Land must be given back fast

2011-07-09 16:39

The expropriation of land without compensation is a possibility in future if the current leadership fails to speed up land reform, says Land Reform and Rural Development Minister Gugile Nkwinti.

Speaking to City Press after handing back 1 060 hectares of land to the communities of Mampuru and Ditsebe in the rural areas outside the Limpopo town of Groblersdal, Nkwinti said it was important to be “realistic” about the call of the ANC Youth League for the forced takeover of land to speed up redistribution.

He said he was not worried about the ANCYL’s call for a change of tack in land reform policy.

“I spoke to (ANCYL president) Julius (Malema) on the Monday of the week after the conference.

“Julius says we as the youth league put the matter the way we think we should put it, and says the minister will have to find a way of putting it in government language. That’s my job and he was correct.

“Remember these are young people who are also concerned about their future. They are actually saying to us: think about it, it’s going to be us tomorrow, what are you going to leave for us.

“I think it’s very important that it happens now because you have people in the ANC government and the ANC itself who still have credibility amongst the people,” he said.

The department’s land redistribution programme has been moving slowly over the past few years.

So far, only 7.4 million hectares of the 25 million hectares of farm land the department aims to distribute by 2014 has been transferred to previously disadvantaged South Africans.

It is not clear how much land is in the State’s hand, except to say the state controls 1.5 million parcels of land through the three tiers of government and parastatals.

Nkwinti has ordered an audit of state land to establish how many hectares the state controls.

Experts differ on the reasons why land reform has moved at a snail’s pace.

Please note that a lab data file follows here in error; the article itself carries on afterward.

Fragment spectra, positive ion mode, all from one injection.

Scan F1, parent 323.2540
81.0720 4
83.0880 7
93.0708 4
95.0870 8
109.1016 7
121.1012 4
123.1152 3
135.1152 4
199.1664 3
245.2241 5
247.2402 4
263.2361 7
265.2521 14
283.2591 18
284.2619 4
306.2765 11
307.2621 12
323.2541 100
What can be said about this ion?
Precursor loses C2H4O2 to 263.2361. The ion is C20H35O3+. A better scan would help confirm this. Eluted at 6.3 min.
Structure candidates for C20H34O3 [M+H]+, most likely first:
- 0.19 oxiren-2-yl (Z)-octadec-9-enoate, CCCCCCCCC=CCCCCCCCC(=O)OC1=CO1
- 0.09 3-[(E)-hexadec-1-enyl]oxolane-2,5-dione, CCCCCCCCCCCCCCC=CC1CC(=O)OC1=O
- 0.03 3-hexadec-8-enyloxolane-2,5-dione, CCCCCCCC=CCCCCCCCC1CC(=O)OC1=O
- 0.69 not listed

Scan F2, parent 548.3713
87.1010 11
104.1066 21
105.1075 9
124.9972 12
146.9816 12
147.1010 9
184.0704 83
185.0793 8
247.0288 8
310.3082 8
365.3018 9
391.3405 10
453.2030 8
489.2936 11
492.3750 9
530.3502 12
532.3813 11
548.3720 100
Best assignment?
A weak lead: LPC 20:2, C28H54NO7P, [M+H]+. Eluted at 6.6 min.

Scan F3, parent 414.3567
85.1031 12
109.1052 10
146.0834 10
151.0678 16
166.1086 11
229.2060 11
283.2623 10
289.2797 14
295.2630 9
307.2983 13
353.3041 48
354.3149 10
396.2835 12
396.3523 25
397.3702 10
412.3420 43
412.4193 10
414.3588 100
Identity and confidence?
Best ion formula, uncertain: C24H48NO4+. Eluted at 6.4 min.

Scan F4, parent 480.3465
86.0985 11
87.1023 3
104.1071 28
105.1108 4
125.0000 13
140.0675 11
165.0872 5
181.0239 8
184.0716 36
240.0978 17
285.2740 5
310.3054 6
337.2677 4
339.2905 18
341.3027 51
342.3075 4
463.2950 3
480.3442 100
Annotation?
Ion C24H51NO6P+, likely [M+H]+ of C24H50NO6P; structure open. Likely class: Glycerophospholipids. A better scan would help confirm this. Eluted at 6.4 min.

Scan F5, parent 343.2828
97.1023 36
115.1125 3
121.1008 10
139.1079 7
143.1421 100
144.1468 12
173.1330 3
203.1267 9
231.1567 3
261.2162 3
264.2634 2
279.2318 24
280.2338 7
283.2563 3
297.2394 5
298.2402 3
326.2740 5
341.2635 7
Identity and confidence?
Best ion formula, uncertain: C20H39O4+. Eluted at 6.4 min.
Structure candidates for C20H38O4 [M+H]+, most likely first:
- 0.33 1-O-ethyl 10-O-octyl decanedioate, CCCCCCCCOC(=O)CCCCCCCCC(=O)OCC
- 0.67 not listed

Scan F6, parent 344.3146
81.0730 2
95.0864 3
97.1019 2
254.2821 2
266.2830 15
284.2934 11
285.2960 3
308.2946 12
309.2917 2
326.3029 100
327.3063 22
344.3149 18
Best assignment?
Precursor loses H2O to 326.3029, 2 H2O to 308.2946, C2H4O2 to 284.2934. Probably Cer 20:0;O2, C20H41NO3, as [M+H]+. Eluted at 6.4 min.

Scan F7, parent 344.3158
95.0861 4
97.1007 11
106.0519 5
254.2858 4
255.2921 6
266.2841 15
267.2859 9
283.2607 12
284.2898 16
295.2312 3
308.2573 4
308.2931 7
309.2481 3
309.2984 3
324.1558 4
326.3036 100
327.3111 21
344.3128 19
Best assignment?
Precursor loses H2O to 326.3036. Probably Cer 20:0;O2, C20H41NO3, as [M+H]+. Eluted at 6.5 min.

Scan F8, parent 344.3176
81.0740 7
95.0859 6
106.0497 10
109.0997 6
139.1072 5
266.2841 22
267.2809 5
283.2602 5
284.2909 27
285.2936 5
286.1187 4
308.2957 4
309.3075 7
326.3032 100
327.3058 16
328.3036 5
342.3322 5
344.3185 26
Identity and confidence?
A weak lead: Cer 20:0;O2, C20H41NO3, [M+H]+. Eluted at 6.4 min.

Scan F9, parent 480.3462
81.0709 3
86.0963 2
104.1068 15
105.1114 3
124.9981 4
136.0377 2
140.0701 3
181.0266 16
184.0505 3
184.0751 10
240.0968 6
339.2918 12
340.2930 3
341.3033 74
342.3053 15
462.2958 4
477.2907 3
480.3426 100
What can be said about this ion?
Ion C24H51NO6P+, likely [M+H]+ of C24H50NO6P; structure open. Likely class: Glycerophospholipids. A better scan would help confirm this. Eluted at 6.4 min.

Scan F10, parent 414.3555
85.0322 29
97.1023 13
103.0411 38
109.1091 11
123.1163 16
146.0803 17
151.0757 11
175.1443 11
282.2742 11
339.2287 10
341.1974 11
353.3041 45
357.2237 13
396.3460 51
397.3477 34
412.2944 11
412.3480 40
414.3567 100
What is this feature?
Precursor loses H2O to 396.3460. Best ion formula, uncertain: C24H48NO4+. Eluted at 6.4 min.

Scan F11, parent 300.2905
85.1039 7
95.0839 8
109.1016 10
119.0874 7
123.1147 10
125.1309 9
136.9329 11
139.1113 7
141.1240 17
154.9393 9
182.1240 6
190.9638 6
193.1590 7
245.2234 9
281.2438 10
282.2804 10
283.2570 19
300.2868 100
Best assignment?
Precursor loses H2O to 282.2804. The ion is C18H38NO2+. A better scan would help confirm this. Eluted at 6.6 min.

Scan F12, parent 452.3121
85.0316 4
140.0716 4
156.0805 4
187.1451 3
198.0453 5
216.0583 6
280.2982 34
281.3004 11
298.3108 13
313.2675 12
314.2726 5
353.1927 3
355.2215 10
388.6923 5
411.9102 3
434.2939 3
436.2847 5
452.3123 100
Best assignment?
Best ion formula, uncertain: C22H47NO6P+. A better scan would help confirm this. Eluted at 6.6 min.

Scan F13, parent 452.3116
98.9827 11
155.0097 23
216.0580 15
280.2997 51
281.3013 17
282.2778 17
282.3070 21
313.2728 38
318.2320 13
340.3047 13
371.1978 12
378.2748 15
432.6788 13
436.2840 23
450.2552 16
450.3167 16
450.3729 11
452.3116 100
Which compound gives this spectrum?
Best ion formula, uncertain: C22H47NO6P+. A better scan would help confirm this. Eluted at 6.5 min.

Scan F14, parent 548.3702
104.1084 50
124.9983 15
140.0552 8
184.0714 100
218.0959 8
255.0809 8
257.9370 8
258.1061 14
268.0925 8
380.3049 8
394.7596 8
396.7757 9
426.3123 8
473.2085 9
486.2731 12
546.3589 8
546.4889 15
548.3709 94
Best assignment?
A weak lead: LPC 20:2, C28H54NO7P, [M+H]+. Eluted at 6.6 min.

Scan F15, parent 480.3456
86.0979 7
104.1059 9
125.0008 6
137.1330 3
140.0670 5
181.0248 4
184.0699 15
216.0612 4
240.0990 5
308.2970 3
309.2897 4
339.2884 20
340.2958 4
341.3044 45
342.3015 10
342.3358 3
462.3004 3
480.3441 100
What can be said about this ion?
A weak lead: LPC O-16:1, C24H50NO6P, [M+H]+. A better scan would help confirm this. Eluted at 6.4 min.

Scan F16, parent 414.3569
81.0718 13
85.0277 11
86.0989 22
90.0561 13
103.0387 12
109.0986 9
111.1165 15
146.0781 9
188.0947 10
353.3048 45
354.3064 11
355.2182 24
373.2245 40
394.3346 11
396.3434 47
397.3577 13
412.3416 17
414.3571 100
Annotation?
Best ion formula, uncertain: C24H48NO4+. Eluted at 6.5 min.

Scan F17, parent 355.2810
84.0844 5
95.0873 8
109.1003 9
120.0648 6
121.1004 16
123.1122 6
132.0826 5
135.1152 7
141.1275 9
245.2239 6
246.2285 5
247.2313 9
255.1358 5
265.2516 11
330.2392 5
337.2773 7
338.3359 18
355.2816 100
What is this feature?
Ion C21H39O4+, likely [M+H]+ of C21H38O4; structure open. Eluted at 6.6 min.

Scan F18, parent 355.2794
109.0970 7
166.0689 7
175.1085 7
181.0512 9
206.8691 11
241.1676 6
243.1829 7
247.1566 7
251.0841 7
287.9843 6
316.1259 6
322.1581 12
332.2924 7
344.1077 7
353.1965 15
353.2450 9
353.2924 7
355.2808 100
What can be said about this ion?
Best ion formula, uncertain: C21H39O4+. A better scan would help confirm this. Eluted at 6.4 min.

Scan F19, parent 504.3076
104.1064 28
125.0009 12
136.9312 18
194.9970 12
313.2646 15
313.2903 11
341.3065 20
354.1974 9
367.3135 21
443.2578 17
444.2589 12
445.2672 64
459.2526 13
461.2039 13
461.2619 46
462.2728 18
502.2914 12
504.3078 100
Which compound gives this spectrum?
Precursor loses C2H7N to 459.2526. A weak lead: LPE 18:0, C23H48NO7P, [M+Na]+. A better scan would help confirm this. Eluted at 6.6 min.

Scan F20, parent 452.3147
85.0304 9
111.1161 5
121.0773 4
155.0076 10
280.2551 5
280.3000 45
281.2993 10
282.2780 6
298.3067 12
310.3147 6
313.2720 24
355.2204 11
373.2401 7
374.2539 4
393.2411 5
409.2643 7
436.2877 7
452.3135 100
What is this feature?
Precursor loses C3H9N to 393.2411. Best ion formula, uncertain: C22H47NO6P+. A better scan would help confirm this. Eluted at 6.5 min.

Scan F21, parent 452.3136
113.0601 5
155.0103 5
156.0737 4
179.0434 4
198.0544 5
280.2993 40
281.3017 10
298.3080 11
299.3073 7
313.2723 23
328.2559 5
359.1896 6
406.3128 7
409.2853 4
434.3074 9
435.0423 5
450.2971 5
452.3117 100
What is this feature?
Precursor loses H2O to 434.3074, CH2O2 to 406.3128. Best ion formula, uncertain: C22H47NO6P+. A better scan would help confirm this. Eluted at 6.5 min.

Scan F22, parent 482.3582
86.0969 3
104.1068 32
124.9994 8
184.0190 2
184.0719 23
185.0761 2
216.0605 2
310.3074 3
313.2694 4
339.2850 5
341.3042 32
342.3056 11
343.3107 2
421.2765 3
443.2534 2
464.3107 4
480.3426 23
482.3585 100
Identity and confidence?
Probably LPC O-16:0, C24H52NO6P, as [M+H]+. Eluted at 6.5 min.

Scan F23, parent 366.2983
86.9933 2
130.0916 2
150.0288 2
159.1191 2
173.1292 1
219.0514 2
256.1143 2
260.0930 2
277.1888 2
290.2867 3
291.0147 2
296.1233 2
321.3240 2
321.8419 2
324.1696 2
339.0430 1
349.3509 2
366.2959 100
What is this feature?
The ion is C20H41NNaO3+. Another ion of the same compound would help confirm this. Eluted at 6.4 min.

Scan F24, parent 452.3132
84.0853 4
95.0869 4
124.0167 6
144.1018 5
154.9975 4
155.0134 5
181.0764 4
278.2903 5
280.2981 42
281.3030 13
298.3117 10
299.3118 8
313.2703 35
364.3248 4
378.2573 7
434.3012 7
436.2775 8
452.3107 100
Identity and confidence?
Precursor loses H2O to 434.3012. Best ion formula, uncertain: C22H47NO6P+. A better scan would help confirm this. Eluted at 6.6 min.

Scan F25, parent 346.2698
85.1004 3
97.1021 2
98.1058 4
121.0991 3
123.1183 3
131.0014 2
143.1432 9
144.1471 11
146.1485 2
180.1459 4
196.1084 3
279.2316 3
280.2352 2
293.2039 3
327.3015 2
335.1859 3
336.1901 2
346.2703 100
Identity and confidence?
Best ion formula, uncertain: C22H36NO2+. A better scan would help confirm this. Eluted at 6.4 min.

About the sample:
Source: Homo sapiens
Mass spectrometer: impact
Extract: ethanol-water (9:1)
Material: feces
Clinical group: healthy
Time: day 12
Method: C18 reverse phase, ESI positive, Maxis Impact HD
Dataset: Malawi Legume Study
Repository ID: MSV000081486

Ruth Hall, professor at the University of the Western Cape’s Institute for Poverty and Land and Agrarian Studies, said there was a need to debate the role of the state in holding land and what it would take to manage land acquired by the state.

“Since the pro-active land acquistion strategy was introduced in 2006, government has bought 629 129 hectares (of land) to hold and make available on a leasehold basis, at a cost of over R3.7-billion.

“Most of the farms acquired do not have beneficiaries listed in the government database, with the result that only 370 households are cited as having access to this land.

“Big questions arise: who is getting the land? How much land can each family get?

How much money is reasonable to spend on each family?

“How much of the land acquired has not been allocated to anyone? How many are managing to pay for their leases? What is happening when they can’t? Is the leasehold option working or are alternatives needed?”

Gilingwe Mayende, head of research at Walter Sisulu University’s Centre for Rural Development, said a more radical approach to land reform was necessary as ­“failure to do so postpones the ­inevitable”.

Mayende said the Constitution needed to be amended to remove the requirement for compensation for land, as it was “a gross historical injustice and an unfair burden on the state.

“A trajectory that will land us in a situation similar to Zimbabwe must be avoided at all costs,” he said.

This week, Nkwinti signed off the long-awaited land reform green paper. The proposed policy will now go before cabinet for ­approval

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